Film & TV

Jesse Eisenberg on His Lifelong Aversion to Youth Culture

Film & TV

Jesse Eisenberg on His Lifelong Aversion to Youth Culture

+

Youth Culture Killed My Youth

When I was 6 years old and miserable in school, I told my mother that I wished I were an old man. She said that when I got older I’d long for my youth so I should try to enjoy it while it lasts. Her advice sounded logical at the time, but the older I got, the older I wished I was. I’m 28 years old now and I still long for my 80s. I assume that once I slip a disk or need dentures I’ll feel differently but as long as I can walk on my own two feet and chew with my own 28 teeth, I’d prefer to be older.

There’s something that feels sacrilegious about admitting this, as though I’m disrespecting nature’s plan, but I never liked being young and I never liked the things young people are supposed to like. In fact, every time I’ve come into contact with youth culture, it has backfired.

My mother, who wasn’t exactly sure how to rear a boy, raised me exclusively on musical theater. We listened to Andrew Lloyd Webber’s Evita on a loop and, if she was feeling particularly adventurous, Starlight Express. When I was in sixth grade and struggling to make friends (no one else thought Patti LuPone’s fierce manipulation of sexual mores was cool), my sister mercifully bought me a tape of Green Day’s Dookie to give me some middle school street cred. But I couldn’t understand any of the lyrics and I didn’t know why the main character had to scream so much. I tried to talk about Green Day in school but I didn’t know how to reference it appropriately: Crazy how the main guy from Green Day wants to have sex so much, huh? or Lotta cool new cursing on the Green Day tape, am I right? I’m into that now.

My aversion to youth culture didn’t begin or end with Green Day. It actually started years earlier, in second grade, when I would fake an illness to stay home from school and watch The Price Is Right. I watched a lot of TV but preferred Bob Barker to Zack Morris. I always thought Bob Barker and I could be friends; we both liked game shows and supported controlling the pet population. Zack Morris was constantly getting into trouble and probably had a house full of pregnant cats. If I was stuck watching Saved By The Bell, I preferred Miss Bliss to Kelly Kapowski. My celebrity crushes were always Oedipal and unrelatable: Mary Steenburgen when I was 10 and, now that I’m older, the remaining Redgrave sister.

My attempts to talk to younger women didn’t turn out well either. When I was 14, I was in A Christmas Carol at Madison Square Garden and, in an attempt to do a normal teenage thing, I invited three other boys from the cast to the Times Square Hooters. I thought we could get some wings, watch the game, and gawk at the sexy waitresses. But I was a vegetarian and the other three boys were experiencing gender identity issues, so instead of wings, game watching, and lewd comments about the waitress, we got veggie burgers, asked them to change the channel, and commiserated with the waitress about how difficult it is to break into New York theater.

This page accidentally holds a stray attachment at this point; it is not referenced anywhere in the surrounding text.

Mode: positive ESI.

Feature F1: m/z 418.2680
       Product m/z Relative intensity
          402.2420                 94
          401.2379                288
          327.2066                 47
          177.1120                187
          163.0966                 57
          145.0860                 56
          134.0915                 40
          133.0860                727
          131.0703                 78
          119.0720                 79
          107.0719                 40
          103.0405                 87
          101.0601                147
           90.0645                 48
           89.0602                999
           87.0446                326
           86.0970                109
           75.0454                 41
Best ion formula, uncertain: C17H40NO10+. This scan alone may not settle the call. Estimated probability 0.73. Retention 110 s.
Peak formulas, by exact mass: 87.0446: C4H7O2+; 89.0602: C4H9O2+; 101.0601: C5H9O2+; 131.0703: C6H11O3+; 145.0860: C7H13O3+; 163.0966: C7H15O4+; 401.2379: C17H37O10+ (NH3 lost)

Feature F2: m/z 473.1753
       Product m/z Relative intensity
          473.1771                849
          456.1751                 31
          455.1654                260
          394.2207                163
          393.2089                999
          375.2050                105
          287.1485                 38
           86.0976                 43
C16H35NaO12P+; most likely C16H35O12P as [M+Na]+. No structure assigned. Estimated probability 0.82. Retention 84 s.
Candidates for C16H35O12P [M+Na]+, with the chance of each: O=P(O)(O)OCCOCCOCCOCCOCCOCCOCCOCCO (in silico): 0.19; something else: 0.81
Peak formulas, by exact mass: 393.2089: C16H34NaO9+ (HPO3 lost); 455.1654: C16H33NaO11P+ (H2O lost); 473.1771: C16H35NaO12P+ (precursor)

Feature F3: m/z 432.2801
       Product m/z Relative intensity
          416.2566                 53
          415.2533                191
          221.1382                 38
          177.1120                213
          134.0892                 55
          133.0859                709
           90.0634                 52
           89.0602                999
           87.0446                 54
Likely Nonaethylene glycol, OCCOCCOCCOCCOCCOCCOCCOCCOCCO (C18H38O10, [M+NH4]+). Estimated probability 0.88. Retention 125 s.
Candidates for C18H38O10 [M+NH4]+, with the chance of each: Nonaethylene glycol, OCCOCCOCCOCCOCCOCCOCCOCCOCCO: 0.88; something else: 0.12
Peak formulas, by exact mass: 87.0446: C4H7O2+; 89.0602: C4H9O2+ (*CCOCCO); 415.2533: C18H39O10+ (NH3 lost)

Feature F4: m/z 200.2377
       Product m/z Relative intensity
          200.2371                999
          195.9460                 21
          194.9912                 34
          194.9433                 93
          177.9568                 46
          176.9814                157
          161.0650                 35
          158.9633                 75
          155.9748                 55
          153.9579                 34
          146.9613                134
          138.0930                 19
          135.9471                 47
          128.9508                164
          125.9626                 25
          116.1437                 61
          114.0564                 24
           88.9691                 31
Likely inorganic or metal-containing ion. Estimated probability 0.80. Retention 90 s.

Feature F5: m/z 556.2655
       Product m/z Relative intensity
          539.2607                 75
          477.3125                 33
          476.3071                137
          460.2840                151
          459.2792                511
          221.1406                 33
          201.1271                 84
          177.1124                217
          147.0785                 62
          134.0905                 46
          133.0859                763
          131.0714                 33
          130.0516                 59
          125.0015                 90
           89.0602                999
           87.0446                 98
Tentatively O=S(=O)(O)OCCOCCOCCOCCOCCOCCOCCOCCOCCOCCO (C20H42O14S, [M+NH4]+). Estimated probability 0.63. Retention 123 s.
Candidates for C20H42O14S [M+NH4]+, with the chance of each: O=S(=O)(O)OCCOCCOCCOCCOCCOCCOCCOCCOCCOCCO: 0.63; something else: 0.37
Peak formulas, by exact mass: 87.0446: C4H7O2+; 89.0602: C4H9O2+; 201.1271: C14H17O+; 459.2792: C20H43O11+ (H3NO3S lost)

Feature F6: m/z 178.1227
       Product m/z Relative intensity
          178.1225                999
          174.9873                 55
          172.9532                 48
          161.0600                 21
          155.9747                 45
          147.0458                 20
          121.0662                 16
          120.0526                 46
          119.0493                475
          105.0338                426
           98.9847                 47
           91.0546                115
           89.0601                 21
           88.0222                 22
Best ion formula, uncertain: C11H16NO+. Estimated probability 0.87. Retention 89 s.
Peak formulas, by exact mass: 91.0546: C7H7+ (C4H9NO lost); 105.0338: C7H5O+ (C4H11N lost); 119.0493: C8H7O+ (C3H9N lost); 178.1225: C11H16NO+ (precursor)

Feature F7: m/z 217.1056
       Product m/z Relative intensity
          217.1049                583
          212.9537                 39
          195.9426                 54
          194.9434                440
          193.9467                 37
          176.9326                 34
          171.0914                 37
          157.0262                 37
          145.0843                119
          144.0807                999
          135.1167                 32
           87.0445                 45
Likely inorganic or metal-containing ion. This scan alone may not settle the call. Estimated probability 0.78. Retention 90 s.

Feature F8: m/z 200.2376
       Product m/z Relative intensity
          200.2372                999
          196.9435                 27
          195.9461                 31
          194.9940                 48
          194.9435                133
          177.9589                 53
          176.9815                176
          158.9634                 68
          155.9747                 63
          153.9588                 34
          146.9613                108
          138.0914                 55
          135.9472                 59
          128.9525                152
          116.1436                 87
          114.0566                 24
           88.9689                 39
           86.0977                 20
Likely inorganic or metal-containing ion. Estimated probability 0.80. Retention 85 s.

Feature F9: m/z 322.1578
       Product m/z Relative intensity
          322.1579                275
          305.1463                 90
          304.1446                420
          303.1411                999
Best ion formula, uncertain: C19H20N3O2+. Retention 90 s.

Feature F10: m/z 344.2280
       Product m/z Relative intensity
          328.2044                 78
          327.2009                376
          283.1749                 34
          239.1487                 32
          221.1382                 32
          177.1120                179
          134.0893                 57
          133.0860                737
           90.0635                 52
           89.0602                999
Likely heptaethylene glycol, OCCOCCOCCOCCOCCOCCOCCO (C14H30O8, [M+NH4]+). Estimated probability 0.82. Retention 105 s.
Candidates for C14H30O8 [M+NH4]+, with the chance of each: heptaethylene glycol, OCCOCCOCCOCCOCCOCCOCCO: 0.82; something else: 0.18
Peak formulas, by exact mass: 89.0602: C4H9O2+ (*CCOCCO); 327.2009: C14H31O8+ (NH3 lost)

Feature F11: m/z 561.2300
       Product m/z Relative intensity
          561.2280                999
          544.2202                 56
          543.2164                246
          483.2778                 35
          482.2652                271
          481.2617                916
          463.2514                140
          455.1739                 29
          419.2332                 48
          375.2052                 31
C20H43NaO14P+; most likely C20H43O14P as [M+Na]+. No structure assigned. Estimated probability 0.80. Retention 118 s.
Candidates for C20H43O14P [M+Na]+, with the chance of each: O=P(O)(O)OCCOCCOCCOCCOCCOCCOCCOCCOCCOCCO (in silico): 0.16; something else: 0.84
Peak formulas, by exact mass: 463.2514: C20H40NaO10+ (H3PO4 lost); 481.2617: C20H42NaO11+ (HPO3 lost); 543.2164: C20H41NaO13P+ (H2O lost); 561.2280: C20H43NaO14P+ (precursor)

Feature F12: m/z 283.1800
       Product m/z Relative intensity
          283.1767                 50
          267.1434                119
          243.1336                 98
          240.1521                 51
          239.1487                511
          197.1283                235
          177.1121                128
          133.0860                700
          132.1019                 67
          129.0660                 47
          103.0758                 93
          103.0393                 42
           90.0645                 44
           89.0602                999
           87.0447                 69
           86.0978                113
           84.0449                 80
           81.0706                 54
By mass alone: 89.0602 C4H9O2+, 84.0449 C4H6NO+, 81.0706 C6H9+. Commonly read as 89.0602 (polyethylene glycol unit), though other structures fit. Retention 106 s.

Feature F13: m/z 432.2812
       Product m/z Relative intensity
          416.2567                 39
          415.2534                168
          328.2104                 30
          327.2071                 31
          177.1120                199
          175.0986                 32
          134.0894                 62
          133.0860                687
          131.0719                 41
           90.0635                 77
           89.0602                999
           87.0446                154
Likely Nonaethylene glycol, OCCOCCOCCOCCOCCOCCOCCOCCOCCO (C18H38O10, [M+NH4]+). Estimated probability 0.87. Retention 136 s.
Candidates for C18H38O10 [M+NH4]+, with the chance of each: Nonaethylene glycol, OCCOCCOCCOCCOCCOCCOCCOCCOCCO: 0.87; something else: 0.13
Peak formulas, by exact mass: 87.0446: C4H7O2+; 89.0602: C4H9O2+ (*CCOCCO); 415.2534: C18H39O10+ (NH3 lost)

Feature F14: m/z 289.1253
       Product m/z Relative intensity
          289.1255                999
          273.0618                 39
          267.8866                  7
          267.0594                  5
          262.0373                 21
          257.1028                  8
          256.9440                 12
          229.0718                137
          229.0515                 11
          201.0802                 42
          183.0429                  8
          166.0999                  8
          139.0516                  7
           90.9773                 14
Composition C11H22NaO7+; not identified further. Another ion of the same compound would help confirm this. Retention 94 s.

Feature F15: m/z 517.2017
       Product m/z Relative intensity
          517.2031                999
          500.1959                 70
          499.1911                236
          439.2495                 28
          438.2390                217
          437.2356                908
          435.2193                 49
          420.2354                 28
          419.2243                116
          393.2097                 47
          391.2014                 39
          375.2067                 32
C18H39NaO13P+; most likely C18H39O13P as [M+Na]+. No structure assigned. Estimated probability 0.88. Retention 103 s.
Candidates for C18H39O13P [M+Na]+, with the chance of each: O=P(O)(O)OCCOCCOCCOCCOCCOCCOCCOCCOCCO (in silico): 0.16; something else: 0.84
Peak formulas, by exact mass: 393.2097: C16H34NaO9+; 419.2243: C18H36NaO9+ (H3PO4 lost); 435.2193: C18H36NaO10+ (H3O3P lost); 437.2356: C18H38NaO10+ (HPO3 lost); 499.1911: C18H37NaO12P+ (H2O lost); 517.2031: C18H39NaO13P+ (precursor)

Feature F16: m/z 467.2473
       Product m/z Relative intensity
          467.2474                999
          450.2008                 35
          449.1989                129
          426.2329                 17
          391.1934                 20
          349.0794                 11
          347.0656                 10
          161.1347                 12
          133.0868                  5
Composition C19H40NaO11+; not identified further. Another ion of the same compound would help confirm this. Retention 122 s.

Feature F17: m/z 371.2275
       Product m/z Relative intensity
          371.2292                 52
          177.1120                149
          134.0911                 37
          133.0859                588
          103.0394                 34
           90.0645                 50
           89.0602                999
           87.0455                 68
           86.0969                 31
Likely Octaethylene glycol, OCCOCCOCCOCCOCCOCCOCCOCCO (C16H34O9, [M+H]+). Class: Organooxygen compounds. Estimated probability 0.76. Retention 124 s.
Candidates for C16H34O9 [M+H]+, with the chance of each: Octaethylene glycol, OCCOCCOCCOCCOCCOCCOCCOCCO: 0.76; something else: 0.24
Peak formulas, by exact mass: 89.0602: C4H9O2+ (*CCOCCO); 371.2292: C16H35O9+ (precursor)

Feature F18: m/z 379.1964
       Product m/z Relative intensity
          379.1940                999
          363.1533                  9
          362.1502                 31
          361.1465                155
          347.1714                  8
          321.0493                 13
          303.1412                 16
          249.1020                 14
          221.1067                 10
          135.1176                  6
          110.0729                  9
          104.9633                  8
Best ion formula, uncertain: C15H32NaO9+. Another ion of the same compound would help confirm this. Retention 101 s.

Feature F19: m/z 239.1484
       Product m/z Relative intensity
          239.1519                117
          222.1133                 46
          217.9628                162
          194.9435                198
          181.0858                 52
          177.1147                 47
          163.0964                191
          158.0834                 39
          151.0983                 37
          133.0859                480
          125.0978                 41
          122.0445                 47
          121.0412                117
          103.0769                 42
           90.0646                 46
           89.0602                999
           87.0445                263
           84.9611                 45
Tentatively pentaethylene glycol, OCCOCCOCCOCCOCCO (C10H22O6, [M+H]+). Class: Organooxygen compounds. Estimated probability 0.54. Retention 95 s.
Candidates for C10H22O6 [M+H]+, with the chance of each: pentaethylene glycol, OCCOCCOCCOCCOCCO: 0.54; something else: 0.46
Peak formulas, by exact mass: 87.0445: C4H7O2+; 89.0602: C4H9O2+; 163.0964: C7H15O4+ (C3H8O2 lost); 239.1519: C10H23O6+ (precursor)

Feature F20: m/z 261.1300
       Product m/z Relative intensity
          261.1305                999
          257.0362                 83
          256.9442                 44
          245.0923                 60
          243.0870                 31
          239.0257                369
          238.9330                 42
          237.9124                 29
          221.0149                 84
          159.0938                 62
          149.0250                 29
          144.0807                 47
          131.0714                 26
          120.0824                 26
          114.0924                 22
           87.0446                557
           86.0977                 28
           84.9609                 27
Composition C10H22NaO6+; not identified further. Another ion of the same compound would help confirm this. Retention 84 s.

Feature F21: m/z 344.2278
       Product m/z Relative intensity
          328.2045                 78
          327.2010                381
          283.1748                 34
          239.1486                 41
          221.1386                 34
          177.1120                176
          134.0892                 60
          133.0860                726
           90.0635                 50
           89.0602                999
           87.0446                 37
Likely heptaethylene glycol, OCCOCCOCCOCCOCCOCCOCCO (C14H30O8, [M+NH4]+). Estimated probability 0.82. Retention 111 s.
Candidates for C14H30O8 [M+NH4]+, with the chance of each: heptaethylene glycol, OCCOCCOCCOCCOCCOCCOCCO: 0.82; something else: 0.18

Even my obsession with the NBA has somehow been old. My favorite player was Robert Parish, the guy who was called “The Chief” and who was 41 but looked 60. There were three better players in the Celtics’ starting lineup but I always preferred Parish to the more agile Bird or the thrilling McHale. While watching a game with other kids, I would make convoluted arguments to defend my love of Parish: “I know he doesn’t get every rebound or score a lot of points, but you guys are underestimating the value of heart. Sure, Wilkins can excite the crowd with a cheap dunk, and that’s fine, but Parish is the glue that holds the whole thing together!”

I also loved playing basketball, but when the other kids bought Reebok Pumps, which had a little basketball-shaped button to inflate the shoe, I opted for the Payless knockoffs called Puntz, which I think is Yiddish for “stingy” and which didn’t actually inflate the shoe when you pressed the button. Why pay $100 for shoes? I’d ask the other kids on the court. Mine are perfectly good and I have money left over for Farina and Sanka after the game. This explanation netted me zero new friends.

Today, I feel even more alienated from youth culture but I’m lucky to be surrounded by other people my age who also feel this way. I’m lucky to share my life with a woman who grew up without a television and considers Joan Baez a pop star. I’m lucky to be friends with a guy who’s younger than me but refuses Tylenol in favor of ancient Chinese medicine.

For me, the main difference between being a kid and being an adult is that I can finally embrace my love of old things. When you’re a kid in the suburbs, youth culture is narrow and mandatory. Now I can like anything I want without worrying that I’ll lose my seat at the lunch table.

I dread the day, and I’m sure it will come, when I’ll long for my youth. I dread the day when my fear of mortality prompts me to trade in my Buick for a convertible. I dread the day when I’ll feel so estranged from my own sexuality that I head back in to Hooters to gawk. But for now, I’ve found a nice middle ground: my back still works, I can still hear, and my teeth are my own. So I bike up to Cafe Carlyle to watch Neil Sedaka perform, and then head out afterward to eat solid foods for dinner. But, of course, I’m in bed by 11.

 

Get Obsessed. This and more in the Obsessed issue, out now!